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October 15, 1998





Six Rivers National Bank issued what's known in financial circles as a "poison pill" Oct. 1 in an attempt to ward off any hostile takeover attempt.

"It's not unusual," said Will Kay, chairman of the board of directors, last week. "Thousands of companies enact `shareholders rights agreements' each year. It allows the board the discretion to look at all potential offers to purchase the company.

"If you get a hostile approach, it limits the amount of stock that any shareholder can purchase to 10 percent. If it's triggered, it allows current shareholders, excluding the hostile shareholder, to purchase shares at a discount, basically half price," Kay said.

"The idea is to discourage hostile advances but it in no way affects reasonable offers to purchase."

The move was the latest in a series of actions taken by the Six River Bank board in an attempt to restore public confidence following the September announcement of the write-off of $1.1 million in bad debt. The debt was due to a series of loans made to Northcoast Hardwoods Inc. of Arcata, manufacturers of hardwood flooring, moulding and other products, which declared bankruptcy late last year.

All loans made by the bank to Northcoast Hardwoods, Straightline Investment Co., or Matt Galt, who was a principal in both companies, were secured by either equipment or land. The bank still holds the first deed of trust on a 21-acre parcel off Samoa Boulevard in Arcata. A foreclosure hearing is scheduled for later this month, according to Kay.

Ironically bank officials hope to recover most, if not all, of the money loaned on the projects including interest up until the bankruptcy declaration. But bank regulations forced Six Rivers to revalue assets in the meantime.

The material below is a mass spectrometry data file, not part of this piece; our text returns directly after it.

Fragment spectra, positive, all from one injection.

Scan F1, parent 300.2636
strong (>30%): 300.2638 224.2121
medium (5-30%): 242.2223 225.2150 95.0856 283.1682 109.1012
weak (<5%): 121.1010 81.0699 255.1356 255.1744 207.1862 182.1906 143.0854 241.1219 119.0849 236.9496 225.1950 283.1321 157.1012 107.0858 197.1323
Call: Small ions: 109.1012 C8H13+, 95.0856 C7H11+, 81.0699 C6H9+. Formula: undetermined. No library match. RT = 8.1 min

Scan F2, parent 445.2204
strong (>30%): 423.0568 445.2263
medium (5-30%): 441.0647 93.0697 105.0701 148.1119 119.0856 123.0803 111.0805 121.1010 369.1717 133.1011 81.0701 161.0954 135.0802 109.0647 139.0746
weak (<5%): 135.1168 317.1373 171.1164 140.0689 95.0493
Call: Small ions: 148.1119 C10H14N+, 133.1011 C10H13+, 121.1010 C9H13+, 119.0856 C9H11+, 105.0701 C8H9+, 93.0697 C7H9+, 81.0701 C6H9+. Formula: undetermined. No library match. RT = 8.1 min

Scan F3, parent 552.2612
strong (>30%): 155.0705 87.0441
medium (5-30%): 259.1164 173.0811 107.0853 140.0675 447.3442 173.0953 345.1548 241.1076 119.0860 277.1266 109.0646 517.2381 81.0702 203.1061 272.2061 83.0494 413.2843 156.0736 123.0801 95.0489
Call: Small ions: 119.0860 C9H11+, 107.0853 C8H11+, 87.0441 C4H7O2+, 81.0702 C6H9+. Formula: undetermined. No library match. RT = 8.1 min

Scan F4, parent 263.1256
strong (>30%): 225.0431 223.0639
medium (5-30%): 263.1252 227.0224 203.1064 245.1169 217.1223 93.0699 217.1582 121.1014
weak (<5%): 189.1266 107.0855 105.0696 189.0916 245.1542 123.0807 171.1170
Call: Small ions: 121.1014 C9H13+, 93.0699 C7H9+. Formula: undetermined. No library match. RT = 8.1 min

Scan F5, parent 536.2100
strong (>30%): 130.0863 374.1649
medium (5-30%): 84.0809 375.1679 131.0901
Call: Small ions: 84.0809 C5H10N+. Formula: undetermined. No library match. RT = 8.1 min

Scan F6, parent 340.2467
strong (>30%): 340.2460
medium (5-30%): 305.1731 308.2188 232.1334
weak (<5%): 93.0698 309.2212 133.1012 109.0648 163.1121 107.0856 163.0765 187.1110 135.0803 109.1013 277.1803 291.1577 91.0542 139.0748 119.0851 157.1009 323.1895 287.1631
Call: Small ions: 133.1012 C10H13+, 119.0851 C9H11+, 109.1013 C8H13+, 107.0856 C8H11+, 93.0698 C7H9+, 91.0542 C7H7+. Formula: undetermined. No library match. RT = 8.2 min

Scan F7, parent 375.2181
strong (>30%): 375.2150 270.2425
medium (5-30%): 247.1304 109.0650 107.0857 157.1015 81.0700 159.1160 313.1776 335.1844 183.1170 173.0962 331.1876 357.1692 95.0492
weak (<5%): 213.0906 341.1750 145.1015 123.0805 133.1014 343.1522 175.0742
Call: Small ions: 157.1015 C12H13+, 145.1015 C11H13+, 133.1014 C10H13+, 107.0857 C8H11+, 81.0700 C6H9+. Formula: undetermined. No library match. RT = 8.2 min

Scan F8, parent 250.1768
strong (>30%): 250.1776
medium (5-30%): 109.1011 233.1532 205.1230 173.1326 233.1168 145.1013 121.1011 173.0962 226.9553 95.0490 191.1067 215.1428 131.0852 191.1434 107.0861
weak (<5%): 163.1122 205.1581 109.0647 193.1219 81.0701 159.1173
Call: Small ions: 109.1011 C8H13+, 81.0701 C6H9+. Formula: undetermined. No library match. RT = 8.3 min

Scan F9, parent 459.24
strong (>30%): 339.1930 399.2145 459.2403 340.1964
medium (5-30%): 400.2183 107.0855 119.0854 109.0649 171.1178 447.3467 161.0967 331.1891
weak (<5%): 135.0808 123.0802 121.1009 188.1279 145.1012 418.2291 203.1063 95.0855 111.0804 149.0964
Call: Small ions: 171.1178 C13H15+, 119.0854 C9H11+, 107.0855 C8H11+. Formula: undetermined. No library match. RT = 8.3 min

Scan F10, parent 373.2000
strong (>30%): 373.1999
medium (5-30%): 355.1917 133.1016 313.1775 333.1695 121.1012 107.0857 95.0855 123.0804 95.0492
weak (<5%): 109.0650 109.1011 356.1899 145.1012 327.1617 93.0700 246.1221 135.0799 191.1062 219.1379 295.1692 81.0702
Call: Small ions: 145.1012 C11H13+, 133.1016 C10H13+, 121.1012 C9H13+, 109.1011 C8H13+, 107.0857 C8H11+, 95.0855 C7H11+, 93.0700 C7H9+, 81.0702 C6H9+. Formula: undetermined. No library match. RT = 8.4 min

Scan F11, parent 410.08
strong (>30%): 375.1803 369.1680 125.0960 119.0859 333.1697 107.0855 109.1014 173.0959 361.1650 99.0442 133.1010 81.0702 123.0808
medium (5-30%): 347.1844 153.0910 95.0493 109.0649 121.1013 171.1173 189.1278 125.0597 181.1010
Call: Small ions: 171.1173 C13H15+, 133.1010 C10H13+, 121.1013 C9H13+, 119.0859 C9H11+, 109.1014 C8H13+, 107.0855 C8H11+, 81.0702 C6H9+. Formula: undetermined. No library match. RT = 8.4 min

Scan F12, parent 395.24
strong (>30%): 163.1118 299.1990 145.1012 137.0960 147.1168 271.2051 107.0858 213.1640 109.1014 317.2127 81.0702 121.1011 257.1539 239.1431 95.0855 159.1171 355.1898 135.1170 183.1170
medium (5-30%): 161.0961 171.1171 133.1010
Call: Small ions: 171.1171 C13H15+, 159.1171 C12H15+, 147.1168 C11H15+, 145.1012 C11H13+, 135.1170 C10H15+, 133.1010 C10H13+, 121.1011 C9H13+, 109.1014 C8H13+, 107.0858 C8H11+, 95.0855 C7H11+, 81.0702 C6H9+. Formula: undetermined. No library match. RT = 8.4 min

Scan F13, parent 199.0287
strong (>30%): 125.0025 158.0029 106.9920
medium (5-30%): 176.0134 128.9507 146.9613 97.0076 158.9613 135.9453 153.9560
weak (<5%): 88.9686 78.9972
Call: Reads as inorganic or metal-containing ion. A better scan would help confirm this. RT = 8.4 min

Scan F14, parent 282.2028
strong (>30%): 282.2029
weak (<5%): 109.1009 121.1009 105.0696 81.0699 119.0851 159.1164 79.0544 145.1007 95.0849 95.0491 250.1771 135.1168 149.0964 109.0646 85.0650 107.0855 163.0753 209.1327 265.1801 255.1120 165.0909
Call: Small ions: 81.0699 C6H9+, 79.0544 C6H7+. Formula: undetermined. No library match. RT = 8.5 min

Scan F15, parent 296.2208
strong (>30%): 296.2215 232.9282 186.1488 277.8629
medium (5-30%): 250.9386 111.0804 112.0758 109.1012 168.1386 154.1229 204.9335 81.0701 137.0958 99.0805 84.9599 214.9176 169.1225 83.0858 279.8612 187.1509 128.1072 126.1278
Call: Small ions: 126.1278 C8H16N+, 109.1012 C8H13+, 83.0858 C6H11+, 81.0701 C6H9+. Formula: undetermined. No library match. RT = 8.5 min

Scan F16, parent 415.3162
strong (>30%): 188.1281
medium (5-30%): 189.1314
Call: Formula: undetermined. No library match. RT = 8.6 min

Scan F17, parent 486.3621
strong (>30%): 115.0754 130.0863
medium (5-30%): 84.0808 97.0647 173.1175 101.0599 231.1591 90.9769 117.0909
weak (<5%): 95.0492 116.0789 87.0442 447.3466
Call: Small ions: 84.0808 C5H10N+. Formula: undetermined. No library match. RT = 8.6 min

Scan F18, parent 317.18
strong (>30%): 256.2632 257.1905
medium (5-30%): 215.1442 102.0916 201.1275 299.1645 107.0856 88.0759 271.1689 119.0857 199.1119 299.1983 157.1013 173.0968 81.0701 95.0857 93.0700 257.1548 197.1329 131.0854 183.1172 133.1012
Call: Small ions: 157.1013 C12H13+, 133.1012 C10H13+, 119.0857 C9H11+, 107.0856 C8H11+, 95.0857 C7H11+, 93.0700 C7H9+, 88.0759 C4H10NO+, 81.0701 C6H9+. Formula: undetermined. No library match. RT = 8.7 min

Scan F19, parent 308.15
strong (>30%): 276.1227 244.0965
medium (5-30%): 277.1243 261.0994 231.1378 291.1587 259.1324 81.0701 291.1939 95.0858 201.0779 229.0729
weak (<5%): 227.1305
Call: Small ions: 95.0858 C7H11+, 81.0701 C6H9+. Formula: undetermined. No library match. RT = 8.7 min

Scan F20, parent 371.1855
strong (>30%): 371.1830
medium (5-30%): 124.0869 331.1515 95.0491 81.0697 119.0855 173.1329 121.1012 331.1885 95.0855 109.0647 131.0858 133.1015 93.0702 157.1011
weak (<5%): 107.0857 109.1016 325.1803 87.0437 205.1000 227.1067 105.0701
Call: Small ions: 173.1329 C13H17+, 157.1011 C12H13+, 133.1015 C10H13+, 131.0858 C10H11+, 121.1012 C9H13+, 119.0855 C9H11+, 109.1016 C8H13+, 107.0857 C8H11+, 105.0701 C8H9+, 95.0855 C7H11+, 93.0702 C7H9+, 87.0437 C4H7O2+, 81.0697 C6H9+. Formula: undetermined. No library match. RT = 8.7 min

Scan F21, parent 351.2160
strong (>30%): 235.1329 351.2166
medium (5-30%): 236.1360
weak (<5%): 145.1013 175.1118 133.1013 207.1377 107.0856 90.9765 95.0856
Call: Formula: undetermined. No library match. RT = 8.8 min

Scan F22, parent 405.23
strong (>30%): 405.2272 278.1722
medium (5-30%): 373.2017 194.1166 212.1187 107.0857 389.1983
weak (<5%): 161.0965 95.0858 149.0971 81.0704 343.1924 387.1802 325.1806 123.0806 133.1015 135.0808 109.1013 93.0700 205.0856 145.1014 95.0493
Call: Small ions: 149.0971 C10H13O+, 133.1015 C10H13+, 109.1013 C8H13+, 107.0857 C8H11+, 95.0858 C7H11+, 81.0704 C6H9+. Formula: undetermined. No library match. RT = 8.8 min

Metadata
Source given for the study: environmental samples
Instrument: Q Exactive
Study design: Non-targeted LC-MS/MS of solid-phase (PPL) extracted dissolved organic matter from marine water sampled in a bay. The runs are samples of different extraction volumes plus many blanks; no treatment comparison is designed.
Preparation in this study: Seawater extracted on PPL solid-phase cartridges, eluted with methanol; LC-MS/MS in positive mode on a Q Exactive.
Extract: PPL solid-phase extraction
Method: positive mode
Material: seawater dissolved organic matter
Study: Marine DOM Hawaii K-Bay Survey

"It's absolutely mandatory, as soon as a financial institution recognizes a loan is in trouble," Kay said. "In spite of our being optimistic, we had to restate (earnings)."

The equipment is valued at $1.5 million and the land at $3 million to $5 million, according to Kay. The bank's total loans to the two companies and Galt was $1.8 million.

The bank was preparing to foreclose in September when the original property owner, who was in second position as a secured creditor, filed first.

"He foreclosed on his interest and wiped out all the (secured and unsecured) people below him," Kay said. Once the bank forecloses on its loans, the holder of the second deed of trust can maintain his ownership interest in the property by paying the amount owed the bank to date and then resuming payments to the bank.

"If the second deed holder does not `cure' the default, then he will get wiped out," Kay said. Once money is recovered, the bank would then restate its earnings in a positive direction.

Several individuals who lost their unsecured investments by the foreclosure action went public with a grievance against Six Rivers Bank last month.

Four of five borrowers who received personal loans from the bank in order to invest in Northcoast Hardwoods Inc. accused the bank of illegal lending, fraud and forgery, charges bank officials deny.

Early this year the bank moved to collect on loans for nonpayment of debt against Timothy and Paula Crowley of Fortuna, Mitchell and Maggie Tonini of Fortuna, Gary Johnston of Eureka and Frank Nemetz of Red Bluff. The investors countersued, but in June a judge ordered arbitration. A mutually acceptable arbitrator has yet to be found.

The bank had loaned the four investors $200,000 each and a fifth investor $100,000 with the understanding that they were personally investing in Northcoast Hardwoods. Bank directors later "repurchased" $400,000 of the loans when it became apparent the amount was over the federal limit.

"What happened was that by virtue of the interrelationship of the investor/borrowers, Northcoast Hardwoods and Straightline, in aggregate, we exceeded our lending limit," Kay said.

"We viewed the loans to the individuals as independent (transactions), but once we understood how regulators looked at it, we repurchased the loans."

Since that time the bank has revised its policy on aggregate lending.